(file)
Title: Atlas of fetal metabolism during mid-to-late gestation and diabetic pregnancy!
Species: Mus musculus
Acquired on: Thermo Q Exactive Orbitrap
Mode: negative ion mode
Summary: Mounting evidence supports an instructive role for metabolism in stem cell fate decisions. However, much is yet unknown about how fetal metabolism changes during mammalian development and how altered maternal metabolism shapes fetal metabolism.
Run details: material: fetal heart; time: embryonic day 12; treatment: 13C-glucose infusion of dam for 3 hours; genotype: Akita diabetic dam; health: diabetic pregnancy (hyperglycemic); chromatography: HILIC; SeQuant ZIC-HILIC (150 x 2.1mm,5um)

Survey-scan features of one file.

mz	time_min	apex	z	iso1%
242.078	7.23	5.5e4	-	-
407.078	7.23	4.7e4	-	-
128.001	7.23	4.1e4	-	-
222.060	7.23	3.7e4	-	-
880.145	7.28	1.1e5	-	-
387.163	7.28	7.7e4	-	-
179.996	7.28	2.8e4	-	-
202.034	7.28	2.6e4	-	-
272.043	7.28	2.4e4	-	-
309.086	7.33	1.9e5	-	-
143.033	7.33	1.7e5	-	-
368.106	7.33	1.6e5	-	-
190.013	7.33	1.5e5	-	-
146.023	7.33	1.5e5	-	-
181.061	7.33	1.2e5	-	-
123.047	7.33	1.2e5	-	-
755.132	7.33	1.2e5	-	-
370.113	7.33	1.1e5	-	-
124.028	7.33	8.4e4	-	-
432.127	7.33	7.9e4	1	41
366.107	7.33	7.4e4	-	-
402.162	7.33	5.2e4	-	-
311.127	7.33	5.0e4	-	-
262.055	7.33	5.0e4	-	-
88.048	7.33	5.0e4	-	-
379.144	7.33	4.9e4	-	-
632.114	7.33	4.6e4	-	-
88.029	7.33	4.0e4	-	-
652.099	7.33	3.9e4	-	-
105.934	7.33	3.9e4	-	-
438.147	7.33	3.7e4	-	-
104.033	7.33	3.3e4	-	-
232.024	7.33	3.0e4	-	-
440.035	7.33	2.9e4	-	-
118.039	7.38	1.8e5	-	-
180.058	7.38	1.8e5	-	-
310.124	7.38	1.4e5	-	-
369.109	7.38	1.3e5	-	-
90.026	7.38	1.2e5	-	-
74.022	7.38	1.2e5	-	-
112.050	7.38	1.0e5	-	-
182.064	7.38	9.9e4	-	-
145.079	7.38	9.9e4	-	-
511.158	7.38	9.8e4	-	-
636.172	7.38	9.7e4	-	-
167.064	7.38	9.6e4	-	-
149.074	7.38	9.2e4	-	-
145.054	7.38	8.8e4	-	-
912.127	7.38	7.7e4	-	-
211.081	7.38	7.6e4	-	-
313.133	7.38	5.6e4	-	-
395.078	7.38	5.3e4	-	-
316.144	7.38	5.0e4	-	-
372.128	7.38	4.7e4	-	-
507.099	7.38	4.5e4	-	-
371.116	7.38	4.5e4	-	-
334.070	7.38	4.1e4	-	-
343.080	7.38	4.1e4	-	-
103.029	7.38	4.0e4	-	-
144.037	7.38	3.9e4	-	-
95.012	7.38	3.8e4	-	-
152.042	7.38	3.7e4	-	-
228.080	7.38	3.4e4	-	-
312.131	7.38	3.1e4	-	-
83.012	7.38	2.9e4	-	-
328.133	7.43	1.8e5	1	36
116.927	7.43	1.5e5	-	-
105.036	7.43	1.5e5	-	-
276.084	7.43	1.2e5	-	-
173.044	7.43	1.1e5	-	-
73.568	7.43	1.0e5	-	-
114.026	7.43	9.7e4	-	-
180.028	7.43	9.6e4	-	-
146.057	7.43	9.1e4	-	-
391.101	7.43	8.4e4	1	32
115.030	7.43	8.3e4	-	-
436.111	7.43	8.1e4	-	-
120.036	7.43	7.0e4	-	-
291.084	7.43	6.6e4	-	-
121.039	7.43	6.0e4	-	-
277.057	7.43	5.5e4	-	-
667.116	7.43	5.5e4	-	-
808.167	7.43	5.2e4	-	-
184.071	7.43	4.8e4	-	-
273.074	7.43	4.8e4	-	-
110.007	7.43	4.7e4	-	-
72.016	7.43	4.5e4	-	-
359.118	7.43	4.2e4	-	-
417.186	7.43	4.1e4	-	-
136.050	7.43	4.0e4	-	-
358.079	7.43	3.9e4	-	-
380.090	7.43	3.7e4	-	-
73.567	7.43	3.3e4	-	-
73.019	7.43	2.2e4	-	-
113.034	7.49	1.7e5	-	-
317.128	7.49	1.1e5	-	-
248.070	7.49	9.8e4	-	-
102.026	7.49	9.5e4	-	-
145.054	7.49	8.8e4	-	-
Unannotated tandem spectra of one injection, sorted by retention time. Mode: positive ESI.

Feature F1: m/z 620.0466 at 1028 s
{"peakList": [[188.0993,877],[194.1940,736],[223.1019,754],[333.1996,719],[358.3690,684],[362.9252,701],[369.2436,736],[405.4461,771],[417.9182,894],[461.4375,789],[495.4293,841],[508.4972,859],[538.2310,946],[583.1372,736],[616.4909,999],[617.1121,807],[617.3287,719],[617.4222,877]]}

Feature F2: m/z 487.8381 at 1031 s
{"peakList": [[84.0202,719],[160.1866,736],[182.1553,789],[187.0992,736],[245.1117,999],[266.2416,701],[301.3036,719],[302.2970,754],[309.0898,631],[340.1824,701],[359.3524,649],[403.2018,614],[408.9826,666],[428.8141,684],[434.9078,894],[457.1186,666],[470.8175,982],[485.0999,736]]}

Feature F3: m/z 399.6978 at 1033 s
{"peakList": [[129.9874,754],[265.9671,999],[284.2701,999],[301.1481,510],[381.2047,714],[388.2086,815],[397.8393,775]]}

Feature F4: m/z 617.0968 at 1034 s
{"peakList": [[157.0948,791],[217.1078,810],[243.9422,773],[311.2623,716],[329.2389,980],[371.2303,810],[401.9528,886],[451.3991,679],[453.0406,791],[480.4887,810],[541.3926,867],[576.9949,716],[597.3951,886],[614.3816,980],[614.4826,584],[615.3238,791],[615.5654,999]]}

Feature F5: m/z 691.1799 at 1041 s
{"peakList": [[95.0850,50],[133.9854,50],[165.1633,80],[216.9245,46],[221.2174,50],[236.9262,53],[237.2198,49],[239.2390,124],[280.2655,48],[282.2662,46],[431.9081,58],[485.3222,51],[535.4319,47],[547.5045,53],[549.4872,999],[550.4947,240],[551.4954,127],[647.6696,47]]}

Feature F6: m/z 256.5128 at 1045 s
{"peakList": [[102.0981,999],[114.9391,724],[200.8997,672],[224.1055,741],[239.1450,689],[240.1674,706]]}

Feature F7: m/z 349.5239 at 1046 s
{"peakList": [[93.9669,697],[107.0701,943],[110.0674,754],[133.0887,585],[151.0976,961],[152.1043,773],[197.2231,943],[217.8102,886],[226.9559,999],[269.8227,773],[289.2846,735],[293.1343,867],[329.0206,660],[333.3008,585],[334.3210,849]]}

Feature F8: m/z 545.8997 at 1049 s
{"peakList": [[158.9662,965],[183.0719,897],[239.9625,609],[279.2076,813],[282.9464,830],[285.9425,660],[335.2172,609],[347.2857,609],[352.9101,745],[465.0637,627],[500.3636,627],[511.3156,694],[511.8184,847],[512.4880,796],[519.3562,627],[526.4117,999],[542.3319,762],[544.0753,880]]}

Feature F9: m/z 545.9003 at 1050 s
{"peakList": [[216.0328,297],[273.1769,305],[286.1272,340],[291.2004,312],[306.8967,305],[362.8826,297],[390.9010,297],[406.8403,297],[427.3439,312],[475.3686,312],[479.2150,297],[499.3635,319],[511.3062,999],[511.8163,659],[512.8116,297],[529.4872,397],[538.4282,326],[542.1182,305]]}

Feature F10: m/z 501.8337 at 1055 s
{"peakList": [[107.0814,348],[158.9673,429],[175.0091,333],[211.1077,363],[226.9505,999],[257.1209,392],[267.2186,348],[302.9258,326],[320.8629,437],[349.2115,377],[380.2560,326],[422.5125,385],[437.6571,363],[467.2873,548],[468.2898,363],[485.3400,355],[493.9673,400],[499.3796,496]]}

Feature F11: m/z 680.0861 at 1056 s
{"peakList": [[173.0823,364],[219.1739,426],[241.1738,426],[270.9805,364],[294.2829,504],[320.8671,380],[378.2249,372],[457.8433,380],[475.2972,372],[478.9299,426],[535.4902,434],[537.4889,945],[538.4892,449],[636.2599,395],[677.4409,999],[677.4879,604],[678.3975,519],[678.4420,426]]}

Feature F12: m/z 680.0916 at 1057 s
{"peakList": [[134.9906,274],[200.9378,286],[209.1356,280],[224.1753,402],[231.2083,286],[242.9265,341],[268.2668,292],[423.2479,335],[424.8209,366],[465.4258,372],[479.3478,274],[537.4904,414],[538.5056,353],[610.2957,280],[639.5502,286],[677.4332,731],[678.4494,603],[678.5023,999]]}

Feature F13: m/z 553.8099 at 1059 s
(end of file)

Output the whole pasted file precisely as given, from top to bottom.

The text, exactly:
Title: Atlas of fetal metabolism during mid-to-late gestation and diabetic pregnancy!
Species: Mus musculus
Acquired on: Thermo Q Exactive Orbitrap
Mode: negative ion mode
Summary: Mounting evidence supports an instructive role for metabolism in stem cell fate decisions. However, much is yet unknown about how fetal metabolism changes during mammalian development and how altered maternal metabolism shapes fetal metabolism.
Run details: material: fetal heart; time: embryonic day 12; treatment: 13C-glucose infusion of dam for 3 hours; genotype: Akita diabetic dam; health: diabetic pregnancy (hyperglycemic); chromatography: HILIC; SeQuant ZIC-HILIC (150 x 2.1mm,5um)

Survey-scan features of one file.

mz	time_min	apex	z	iso1%
242.078	7.23	5.5e4	-	-
407.078	7.23	4.7e4	-	-
128.001	7.23	4.1e4	-	-
222.060	7.23	3.7e4	-	-
880.145	7.28	1.1e5	-	-
387.163	7.28	7.7e4	-	-
179.996	7.28	2.8e4	-	-
202.034	7.28	2.6e4	-	-
272.043	7.28	2.4e4	-	-
309.086	7.33	1.9e5	-	-
143.033	7.33	1.7e5	-	-
368.106	7.33	1.6e5	-	-
190.013	7.33	1.5e5	-	-
146.023	7.33	1.5e5	-	-
181.061	7.33	1.2e5	-	-
123.047	7.33	1.2e5	-	-
755.132	7.33	1.2e5	-	-
370.113	7.33	1.1e5	-	-
124.028	7.33	8.4e4	-	-
432.127	7.33	7.9e4	1	41
366.107	7.33	7.4e4	-	-
402.162	7.33	5.2e4	-	-
311.127	7.33	5.0e4	-	-
262.055	7.33	5.0e4	-	-
88.048	7.33	5.0e4	-	-
379.144	7.33	4.9e4	-	-
632.114	7.33	4.6e4	-	-
88.029	7.33	4.0e4	-	-
652.099	7.33	3.9e4	-	-
105.934	7.33	3.9e4	-	-
438.147	7.33	3.7e4	-	-
104.033	7.33	3.3e4	-	-
232.024	7.33	3.0e4	-	-
440.035	7.33	2.9e4	-	-
118.039	7.38	1.8e5	-	-
180.058	7.38	1.8e5	-	-
310.124	7.38	1.4e5	-	-
369.109	7.38	1.3e5	-	-
90.026	7.38	1.2e5	-	-
74.022	7.38	1.2e5	-	-
112.050	7.38	1.0e5	-	-
182.064	7.38	9.9e4	-	-
145.079	7.38	9.9e4	-	-
511.158	7.38	9.8e4	-	-
636.172	7.38	9.7e4	-	-
167.064	7.38	9.6e4	-	-
149.074	7.38	9.2e4	-	-
145.054	7.38	8.8e4	-	-
912.127	7.38	7.7e4	-	-
211.081	7.38	7.6e4	-	-
313.133	7.38	5.6e4	-	-
395.078	7.38	5.3e4	-	-
316.144	7.38	5.0e4	-	-
372.128	7.38	4.7e4	-	-
507.099	7.38	4.5e4	-	-
371.116	7.38	4.5e4	-	-
334.070	7.38	4.1e4	-	-
343.080	7.38	4.1e4	-	-
103.029	7.38	4.0e4	-	-
144.037	7.38	3.9e4	-	-
95.012	7.38	3.8e4	-	-
152.042	7.38	3.7e4	-	-
228.080	7.38	3.4e4	-	-
312.131	7.38	3.1e4	-	-
83.012	7.38	2.9e4	-	-
328.133	7.43	1.8e5	1	36
116.927	7.43	1.5e5	-	-
105.036	7.43	1.5e5	-	-
276.084	7.43	1.2e5	-	-
173.044	7.43	1.1e5	-	-
73.568	7.43	1.0e5	-	-
114.026	7.43	9.7e4	-	-
180.028	7.43	9.6e4	-	-
146.057	7.43	9.1e4	-	-
391.101	7.43	8.4e4	1	32
115.030	7.43	8.3e4	-	-
436.111	7.43	8.1e4	-	-
120.036	7.43	7.0e4	-	-
291.084	7.43	6.6e4	-	-
121.039	7.43	6.0e4	-	-
277.057	7.43	5.5e4	-	-
667.116	7.43	5.5e4	-	-
808.167	7.43	5.2e4	-	-
184.071	7.43	4.8e4	-	-
273.074	7.43	4.8e4	-	-
110.007	7.43	4.7e4	-	-
72.016	7.43	4.5e4	-	-
359.118	7.43	4.2e4	-	-
417.186	7.43	4.1e4	-	-
136.050	7.43	4.0e4	-	-
358.079	7.43	3.9e4	-	-
380.090	7.43	3.7e4	-	-
73.567	7.43	3.3e4	-	-
73.019	7.43	2.2e4	-	-
113.034	7.49	1.7e5	-	-
317.128	7.49	1.1e5	-	-
248.070	7.49	9.8e4	-	-
102.026	7.49	9.5e4	-	-
145.054	7.49	8.8e4	-	-
Unannotated tandem spectra of one injection, sorted by retention time. Mode: positive ESI.

Feature F1: m/z 620.0466 at 1028 s
{"peakList": [[188.0993,877],[194.1940,736],[223.1019,754],[333.1996,719],[358.3690,684],[362.9252,701],[369.2436,736],[405.4461,771],[417.9182,894],[461.4375,789],[495.4293,841],[508.4972,859],[538.2310,946],[583.1372,736],[616.4909,999],[617.1121,807],[617.3287,719],[617.4222,877]]}

Feature F2: m/z 487.8381 at 1031 s
{"peakList": [[84.0202,719],[160.1866,736],[182.1553,789],[187.0992,736],[245.1117,999],[266.2416,701],[301.3036,719],[302.2970,754],[309.0898,631],[340.1824,701],[359.3524,649],[403.2018,614],[408.9826,666],[428.8141,684],[434.9078,894],[457.1186,666],[470.8175,982],[485.0999,736]]}

Feature F3: m/z 399.6978 at 1033 s
{"peakList": [[129.9874,754],[265.9671,999],[284.2701,999],[301.1481,510],[381.2047,714],[388.2086,815],[397.8393,775]]}

Feature F4: m/z 617.0968 at 1034 s
{"peakList": [[157.0948,791],[217.1078,810],[243.9422,773],[311.2623,716],[329.2389,980],[371.2303,810],[401.9528,886],[451.3991,679],[453.0406,791],[480.4887,810],[541.3926,867],[576.9949,716],[597.3951,886],[614.3816,980],[614.4826,584],[615.3238,791],[615.5654,999]]}

Feature F5: m/z 691.1799 at 1041 s
{"peakList": [[95.0850,50],[133.9854,50],[165.1633,80],[216.9245,46],[221.2174,50],[236.9262,53],[237.2198,49],[239.2390,124],[280.2655,48],[282.2662,46],[431.9081,58],[485.3222,51],[535.4319,47],[547.5045,53],[549.4872,999],[550.4947,240],[551.4954,127],[647.6696,47]]}

Feature F6: m/z 256.5128 at 1045 s
{"peakList": [[102.0981,999],[114.9391,724],[200.8997,672],[224.1055,741],[239.1450,689],[240.1674,706]]}

Feature F7: m/z 349.5239 at 1046 s
{"peakList": [[93.9669,697],[107.0701,943],[110.0674,754],[133.0887,585],[151.0976,961],[152.1043,773],[197.2231,943],[217.8102,886],[226.9559,999],[269.8227,773],[289.2846,735],[293.1343,867],[329.0206,660],[333.3008,585],[334.3210,849]]}

Feature F8: m/z 545.8997 at 1049 s
{"peakList": [[158.9662,965],[183.0719,897],[239.9625,609],[279.2076,813],[282.9464,830],[285.9425,660],[335.2172,609],[347.2857,609],[352.9101,745],[465.0637,627],[500.3636,627],[511.3156,694],[511.8184,847],[512.4880,796],[519.3562,627],[526.4117,999],[542.3319,762],[544.0753,880]]}

Feature F9: m/z 545.9003 at 1050 s
{"peakList": [[216.0328,297],[273.1769,305],[286.1272,340],[291.2004,312],[306.8967,305],[362.8826,297],[390.9010,297],[406.8403,297],[427.3439,312],[475.3686,312],[479.2150,297],[499.3635,319],[511.3062,999],[511.8163,659],[512.8116,297],[529.4872,397],[538.4282,326],[542.1182,305]]}

Feature F10: m/z 501.8337 at 1055 s
{"peakList": [[107.0814,348],[158.9673,429],[175.0091,333],[211.1077,363],[226.9505,999],[257.1209,392],[267.2186,348],[302.9258,326],[320.8629,437],[349.2115,377],[380.2560,326],[422.5125,385],[437.6571,363],[467.2873,548],[468.2898,363],[485.3400,355],[493.9673,400],[499.3796,496]]}

Feature F11: m/z 680.0861 at 1056 s
{"peakList": [[173.0823,364],[219.1739,426],[241.1738,426],[270.9805,364],[294.2829,504],[320.8671,380],[378.2249,372],[457.8433,380],[475.2972,372],[478.9299,426],[535.4902,434],[537.4889,945],[538.4892,449],[636.2599,395],[677.4409,999],[677.4879,604],[678.3975,519],[678.4420,426]]}

Feature F12: m/z 680.0916 at 1057 s
{"peakList": [[134.9906,274],[200.9378,286],[209.1356,280],[224.1753,402],[231.2083,286],[242.9265,341],[268.2668,292],[423.2479,335],[424.8209,366],[465.4258,372],[479.3478,274],[537.4904,414],[538.5056,353],[610.2957,280],[639.5502,286],[677.4332,731],[678.4494,603],[678.5023,999]]}

Feature F13: m/z 553.8099 at 1059 s